EMMANUELLE DE NEGRI
Henry Purcell was celebrated even during his life as the most illustrious composer of the British Isles; it is no wonder he was given the sobriquet of “Orpheus Britannicus”, for it was he who for the first time gave British music a countenance of its own and an autonomous identity. No less a musician than Nikolaus Harnoncourt wrote of Purcell: “With the advantage of the geographical situation of an island the English were able to isolate themselves from European trends and so develop their own style of art production and consumption. In the Baroque era, in which extravert effects were pre-eminent, the English found content and expressive depth far more congenial.” Henry Purcell influenced the Anglophone world of music more than scarcely any other composer, and this, although he died already at the peak of his powers at the age of 35, after he had put the last of countless songs down on paper, the poignant “From rosy bow’rs”.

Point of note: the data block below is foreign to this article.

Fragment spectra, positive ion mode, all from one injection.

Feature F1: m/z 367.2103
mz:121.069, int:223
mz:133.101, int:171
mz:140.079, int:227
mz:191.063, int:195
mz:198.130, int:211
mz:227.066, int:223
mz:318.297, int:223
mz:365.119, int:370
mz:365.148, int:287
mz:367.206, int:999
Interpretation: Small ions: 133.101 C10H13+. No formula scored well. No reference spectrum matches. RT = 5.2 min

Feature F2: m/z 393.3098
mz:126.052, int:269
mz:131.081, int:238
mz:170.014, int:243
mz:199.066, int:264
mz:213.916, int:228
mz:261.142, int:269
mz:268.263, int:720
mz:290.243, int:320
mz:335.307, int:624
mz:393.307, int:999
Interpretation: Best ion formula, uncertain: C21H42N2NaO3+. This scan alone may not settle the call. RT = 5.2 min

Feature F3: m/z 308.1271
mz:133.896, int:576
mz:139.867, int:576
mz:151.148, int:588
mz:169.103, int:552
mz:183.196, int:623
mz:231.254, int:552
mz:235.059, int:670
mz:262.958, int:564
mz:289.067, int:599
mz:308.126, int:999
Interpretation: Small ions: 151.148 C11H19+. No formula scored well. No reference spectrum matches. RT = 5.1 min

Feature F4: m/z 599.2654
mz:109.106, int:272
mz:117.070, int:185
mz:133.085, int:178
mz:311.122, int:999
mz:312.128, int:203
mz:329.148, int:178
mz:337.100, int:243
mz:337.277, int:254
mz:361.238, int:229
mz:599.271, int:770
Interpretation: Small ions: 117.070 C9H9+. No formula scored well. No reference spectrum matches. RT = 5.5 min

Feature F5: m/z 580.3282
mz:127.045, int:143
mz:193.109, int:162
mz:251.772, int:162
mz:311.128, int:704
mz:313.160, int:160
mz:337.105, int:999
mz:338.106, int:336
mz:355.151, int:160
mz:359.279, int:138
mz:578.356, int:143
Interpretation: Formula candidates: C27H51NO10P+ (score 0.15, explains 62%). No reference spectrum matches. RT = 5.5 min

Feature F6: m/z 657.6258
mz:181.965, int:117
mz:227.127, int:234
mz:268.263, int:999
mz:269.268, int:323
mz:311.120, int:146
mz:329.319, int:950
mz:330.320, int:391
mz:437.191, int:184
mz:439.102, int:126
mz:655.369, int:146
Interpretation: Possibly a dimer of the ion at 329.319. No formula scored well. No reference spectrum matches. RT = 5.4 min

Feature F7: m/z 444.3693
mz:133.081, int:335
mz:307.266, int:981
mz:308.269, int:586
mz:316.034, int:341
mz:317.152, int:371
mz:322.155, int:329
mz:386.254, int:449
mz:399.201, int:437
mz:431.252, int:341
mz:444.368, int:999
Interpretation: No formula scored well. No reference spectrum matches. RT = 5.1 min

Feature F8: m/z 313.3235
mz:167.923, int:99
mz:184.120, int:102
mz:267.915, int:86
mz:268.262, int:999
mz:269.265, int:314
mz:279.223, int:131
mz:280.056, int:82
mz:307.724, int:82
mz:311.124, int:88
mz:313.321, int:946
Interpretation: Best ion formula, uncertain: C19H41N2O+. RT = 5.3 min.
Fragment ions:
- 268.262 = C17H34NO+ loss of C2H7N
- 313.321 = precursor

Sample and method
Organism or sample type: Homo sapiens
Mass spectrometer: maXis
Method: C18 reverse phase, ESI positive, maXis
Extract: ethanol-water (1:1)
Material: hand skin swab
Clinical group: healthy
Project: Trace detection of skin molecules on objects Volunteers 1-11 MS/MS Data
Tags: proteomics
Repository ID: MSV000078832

The celebrated French soprano Emmanuelle de Negri and the harpsichordist Brice Sailly focus in this concert on the intimate melodies and sounds of the British bard, whose music– alluding to the mythical singer Orpheus – was said yet again to have had therapeutic effects; in accordance with the words of his compatriot William Shakespeare), that music can “minister to a mind diseas’d, pluck from the memory a rooted sorrow, raze out the written troubles of the brain, and with this sweet oblivious antidote cleanse the full bosom of all perilous stuff that weighs upon the heart..”